RACHELLE AKUFFO: And so, Greg, then, for the average American watching this, what should they be taking away from this? What's the most important thing they should be keeping an eye on in this legislation?

GREG VALLIERE: Well, I guess I would say that that's it for a while. I don't see very much. Manchin might want to do a little bit more, but I think the momentum is gone to do much more of any kind of legislating. And that will extend for the next 2 and 1/2 years-- hard to believe we still have almost 2 and 1/2 years left of the Biden first term.

And I think that there's not going to be a lot done.

SEANA SMITH: Greg, this does give Democrats progress on many of the key issues, especially what President Biden did run on. So we did see an advancement here. Do you think this is going to help at all-- help the Dems in just a couple of months when it is time for the midterms?

GREG VALLIERE: It's tempting to say, yes. We killed the head of al-Qaeda. The abortion vote in Kansas certainly helped the Democrats. You've got this bill. You've got another bill on chip manufacturing. So he has gotten a lot done.

But I think for most Americans, it's not enough. What most Americans want to see is the price of gasoline well below $4 a gallon, the price of food coming down. Until we see a really dramatic improvement of inflation, I think all of these other things are secondary.

RACHELLE AKUFFO: So then, what does this mean in terms of investment strategy from this point-- being that we don't know how soon we'll hit a recession, and now we have, obviously, this huge legislation about to potentially be passed by the House soon?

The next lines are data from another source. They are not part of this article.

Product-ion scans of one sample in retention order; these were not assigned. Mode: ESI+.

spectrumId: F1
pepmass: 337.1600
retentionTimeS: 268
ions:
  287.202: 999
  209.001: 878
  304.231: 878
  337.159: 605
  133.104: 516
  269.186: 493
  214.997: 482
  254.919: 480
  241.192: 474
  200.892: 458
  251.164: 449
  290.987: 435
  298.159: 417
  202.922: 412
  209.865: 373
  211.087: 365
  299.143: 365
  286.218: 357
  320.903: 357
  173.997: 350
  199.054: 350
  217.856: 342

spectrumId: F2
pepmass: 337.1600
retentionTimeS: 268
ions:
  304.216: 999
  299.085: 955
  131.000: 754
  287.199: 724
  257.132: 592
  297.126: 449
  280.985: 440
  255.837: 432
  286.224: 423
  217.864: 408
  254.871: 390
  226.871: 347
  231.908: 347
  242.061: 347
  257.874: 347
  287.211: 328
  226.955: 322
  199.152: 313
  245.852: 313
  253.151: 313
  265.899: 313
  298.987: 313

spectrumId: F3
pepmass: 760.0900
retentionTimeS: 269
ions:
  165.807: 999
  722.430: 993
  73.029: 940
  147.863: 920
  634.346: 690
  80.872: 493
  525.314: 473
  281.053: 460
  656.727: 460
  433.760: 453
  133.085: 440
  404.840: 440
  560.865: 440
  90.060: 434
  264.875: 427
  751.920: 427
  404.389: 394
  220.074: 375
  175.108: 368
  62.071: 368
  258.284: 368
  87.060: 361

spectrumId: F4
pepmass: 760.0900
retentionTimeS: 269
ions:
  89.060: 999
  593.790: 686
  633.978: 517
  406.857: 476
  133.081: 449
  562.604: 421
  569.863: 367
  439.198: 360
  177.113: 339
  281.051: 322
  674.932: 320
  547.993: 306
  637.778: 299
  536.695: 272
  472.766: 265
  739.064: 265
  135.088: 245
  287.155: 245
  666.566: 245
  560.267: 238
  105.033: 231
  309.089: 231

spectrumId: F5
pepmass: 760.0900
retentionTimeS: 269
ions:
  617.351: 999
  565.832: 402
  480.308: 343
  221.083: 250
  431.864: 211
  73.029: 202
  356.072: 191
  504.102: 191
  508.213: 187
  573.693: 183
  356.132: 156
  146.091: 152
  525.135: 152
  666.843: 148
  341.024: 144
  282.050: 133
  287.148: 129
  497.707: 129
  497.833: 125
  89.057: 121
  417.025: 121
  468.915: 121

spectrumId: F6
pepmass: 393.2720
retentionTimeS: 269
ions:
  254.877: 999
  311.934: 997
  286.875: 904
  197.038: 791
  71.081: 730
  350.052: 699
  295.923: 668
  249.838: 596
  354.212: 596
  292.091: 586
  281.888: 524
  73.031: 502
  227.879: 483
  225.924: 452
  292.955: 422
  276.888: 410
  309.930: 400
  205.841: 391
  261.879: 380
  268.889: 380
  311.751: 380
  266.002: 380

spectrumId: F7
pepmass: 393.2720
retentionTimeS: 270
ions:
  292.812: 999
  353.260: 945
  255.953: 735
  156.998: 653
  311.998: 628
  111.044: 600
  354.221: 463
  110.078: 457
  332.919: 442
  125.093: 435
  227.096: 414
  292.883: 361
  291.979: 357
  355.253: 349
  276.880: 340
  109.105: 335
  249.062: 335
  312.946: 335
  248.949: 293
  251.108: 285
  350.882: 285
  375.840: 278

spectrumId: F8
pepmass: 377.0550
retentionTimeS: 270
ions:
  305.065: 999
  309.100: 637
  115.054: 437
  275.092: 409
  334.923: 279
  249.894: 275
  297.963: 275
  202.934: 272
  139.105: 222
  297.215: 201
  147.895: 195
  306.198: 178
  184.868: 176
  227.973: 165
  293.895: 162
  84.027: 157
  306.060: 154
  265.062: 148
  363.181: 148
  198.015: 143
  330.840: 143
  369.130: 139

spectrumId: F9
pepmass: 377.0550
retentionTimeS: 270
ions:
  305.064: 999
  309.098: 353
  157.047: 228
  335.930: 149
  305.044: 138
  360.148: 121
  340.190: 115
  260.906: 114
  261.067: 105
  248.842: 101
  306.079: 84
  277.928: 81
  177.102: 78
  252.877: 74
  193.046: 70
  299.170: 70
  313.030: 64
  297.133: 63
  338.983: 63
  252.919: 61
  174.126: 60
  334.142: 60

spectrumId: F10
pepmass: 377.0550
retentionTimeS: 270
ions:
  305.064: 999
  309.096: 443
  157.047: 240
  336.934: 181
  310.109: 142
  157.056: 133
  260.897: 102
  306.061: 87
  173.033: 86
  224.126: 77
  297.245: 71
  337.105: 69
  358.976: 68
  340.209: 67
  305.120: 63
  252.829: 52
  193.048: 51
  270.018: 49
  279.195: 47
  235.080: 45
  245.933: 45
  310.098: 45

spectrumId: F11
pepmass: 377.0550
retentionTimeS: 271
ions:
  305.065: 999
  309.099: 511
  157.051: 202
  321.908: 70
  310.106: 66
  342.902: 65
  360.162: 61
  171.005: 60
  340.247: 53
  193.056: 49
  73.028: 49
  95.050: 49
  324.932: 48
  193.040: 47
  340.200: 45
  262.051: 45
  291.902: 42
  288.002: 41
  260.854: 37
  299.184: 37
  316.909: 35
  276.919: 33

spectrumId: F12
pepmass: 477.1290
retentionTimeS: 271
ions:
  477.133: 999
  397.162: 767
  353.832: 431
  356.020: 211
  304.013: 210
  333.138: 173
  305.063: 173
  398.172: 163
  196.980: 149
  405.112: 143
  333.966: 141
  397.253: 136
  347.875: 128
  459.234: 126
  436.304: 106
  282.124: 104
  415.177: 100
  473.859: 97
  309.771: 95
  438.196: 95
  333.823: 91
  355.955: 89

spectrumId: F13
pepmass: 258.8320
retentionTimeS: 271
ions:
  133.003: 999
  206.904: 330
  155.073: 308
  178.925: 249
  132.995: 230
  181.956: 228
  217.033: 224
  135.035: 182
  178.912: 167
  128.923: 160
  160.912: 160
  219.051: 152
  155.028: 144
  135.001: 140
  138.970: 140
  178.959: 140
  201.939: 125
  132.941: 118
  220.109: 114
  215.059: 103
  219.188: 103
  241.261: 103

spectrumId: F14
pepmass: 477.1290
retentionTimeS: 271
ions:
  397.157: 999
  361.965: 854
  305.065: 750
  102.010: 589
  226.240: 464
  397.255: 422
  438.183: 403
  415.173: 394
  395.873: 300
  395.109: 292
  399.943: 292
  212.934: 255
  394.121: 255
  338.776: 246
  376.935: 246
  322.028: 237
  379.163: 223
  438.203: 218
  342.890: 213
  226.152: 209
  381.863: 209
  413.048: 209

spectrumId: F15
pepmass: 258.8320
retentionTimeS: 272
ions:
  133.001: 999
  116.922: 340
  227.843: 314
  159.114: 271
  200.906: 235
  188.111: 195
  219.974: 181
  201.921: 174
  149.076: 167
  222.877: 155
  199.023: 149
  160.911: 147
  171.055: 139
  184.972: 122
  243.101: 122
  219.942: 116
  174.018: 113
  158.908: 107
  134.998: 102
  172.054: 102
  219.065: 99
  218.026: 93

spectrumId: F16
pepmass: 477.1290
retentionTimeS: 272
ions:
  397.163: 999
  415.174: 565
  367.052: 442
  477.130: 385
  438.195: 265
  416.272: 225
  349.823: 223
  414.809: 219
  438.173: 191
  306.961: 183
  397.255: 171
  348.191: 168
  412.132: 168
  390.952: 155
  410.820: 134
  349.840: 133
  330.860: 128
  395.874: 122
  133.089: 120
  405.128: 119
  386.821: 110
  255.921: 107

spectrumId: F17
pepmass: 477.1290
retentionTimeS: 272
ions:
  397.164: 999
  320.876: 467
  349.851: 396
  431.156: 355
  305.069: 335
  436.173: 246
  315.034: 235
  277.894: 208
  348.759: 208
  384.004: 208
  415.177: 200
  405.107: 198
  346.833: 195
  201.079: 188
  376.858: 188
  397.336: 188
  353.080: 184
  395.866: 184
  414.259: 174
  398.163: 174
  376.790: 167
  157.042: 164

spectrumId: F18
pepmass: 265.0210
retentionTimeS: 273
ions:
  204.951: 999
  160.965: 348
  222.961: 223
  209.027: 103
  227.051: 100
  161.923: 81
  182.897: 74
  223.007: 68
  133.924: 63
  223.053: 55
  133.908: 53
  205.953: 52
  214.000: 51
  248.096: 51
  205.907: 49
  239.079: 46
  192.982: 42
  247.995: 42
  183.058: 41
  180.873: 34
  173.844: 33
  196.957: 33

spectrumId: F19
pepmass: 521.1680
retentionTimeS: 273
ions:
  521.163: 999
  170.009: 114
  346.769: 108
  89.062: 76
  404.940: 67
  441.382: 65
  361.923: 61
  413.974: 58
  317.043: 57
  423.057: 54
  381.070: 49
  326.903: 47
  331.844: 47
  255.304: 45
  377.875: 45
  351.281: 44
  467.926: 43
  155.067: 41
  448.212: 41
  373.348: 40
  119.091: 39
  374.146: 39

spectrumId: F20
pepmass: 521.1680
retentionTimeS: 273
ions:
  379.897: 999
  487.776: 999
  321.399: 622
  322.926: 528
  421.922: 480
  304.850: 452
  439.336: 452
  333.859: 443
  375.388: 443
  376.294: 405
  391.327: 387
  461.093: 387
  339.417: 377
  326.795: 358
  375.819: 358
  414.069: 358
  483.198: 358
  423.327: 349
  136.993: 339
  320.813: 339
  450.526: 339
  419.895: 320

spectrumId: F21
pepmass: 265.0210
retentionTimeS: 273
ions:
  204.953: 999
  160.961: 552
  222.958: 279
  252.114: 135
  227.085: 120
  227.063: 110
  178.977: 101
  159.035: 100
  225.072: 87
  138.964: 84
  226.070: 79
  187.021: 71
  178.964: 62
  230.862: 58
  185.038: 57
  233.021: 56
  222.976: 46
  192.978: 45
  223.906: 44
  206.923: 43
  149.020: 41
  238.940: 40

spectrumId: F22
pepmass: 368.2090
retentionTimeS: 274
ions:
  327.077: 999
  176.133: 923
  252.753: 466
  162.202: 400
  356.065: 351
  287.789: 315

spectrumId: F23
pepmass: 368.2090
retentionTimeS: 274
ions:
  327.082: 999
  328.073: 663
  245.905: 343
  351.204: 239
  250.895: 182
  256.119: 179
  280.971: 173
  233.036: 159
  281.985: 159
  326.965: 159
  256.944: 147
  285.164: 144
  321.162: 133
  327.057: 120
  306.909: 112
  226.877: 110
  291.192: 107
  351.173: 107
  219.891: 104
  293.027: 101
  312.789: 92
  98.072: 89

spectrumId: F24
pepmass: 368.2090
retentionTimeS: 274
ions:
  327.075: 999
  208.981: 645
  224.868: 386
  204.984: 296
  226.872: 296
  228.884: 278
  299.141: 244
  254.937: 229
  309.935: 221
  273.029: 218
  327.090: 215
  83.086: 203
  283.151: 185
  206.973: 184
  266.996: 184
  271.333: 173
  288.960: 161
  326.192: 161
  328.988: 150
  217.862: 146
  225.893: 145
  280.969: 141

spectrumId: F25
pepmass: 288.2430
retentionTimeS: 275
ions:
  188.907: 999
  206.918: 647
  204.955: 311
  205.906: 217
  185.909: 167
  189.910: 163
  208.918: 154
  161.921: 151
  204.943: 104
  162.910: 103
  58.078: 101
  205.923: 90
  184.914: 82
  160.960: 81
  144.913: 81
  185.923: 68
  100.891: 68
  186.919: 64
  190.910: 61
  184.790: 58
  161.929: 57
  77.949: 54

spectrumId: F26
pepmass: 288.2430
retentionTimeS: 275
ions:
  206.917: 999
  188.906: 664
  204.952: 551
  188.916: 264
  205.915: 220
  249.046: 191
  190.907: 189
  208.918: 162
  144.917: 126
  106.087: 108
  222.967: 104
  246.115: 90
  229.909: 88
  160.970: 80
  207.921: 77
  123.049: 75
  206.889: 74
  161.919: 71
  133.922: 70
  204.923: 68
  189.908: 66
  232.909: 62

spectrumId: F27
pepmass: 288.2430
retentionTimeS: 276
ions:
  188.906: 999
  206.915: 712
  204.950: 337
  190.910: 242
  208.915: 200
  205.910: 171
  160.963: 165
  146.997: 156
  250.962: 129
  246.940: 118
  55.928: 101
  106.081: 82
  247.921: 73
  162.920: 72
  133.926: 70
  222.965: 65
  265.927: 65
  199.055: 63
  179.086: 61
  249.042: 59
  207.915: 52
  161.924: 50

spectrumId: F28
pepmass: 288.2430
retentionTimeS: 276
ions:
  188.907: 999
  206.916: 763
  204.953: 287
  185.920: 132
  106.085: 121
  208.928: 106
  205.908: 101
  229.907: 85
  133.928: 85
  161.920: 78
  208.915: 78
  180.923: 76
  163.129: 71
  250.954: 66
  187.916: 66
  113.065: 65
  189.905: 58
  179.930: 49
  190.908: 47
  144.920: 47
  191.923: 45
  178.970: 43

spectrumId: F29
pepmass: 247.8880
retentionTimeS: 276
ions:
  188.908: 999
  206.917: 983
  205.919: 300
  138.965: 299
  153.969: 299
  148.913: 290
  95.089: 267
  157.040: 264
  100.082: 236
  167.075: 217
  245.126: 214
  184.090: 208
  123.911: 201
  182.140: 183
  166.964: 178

GREG VALLIERE: Yeah, I think that the deficit reduction is a sign that the era of really huge spending is starting to come to an end. And I say that because in all likelihood, the Republicans will take the House. That's a pretty safe bet. The Senate is not. That's a close call.

But if the Republicans take the House, with one of the two houses flipping, I think that we're not going to see a lot of new spending. And I think in terms of interest rates, you've got both the Fed and fiscal policy quite tight. And I think that tight policy will persist. That's a good story for the bond market.

SEANA SMITH: Hey, Greg, earlier, just a minute ago, you said that we need to see substantial improvement on inflation in order to have any real help here for the Democrats in just a few months. What does significant improvement look like? Are we talking about 6%, 5%, 4%-- give us a ballpark of what you're expecting to see or what needs to be done in order to give Dems that edge.

GREG VALLIERE: Good question. I think starting Wednesday, I think we'll see some signs that inflation is peaking, but peaking at a very high level. I think that a 4% or 5% inflation rate going into next year would be great. But that's not 2%. And the Fed wants to see 2%.

And I think that after the unemployment number we got last Friday, obviously, the Fed is tilting towards 75 basis points. So for all of the optimists, all of the bulls who feel the Fed is going to flip and not tighten as much, I just don't see it. I think the Fed has a lot more work.

RACHELLE AKUFFO: We'll certainly be keeping an eye on it. And I know investors will too. A big thank you there-- Greg Valliere, AGF Investments Chief US Strategist, thank you so much.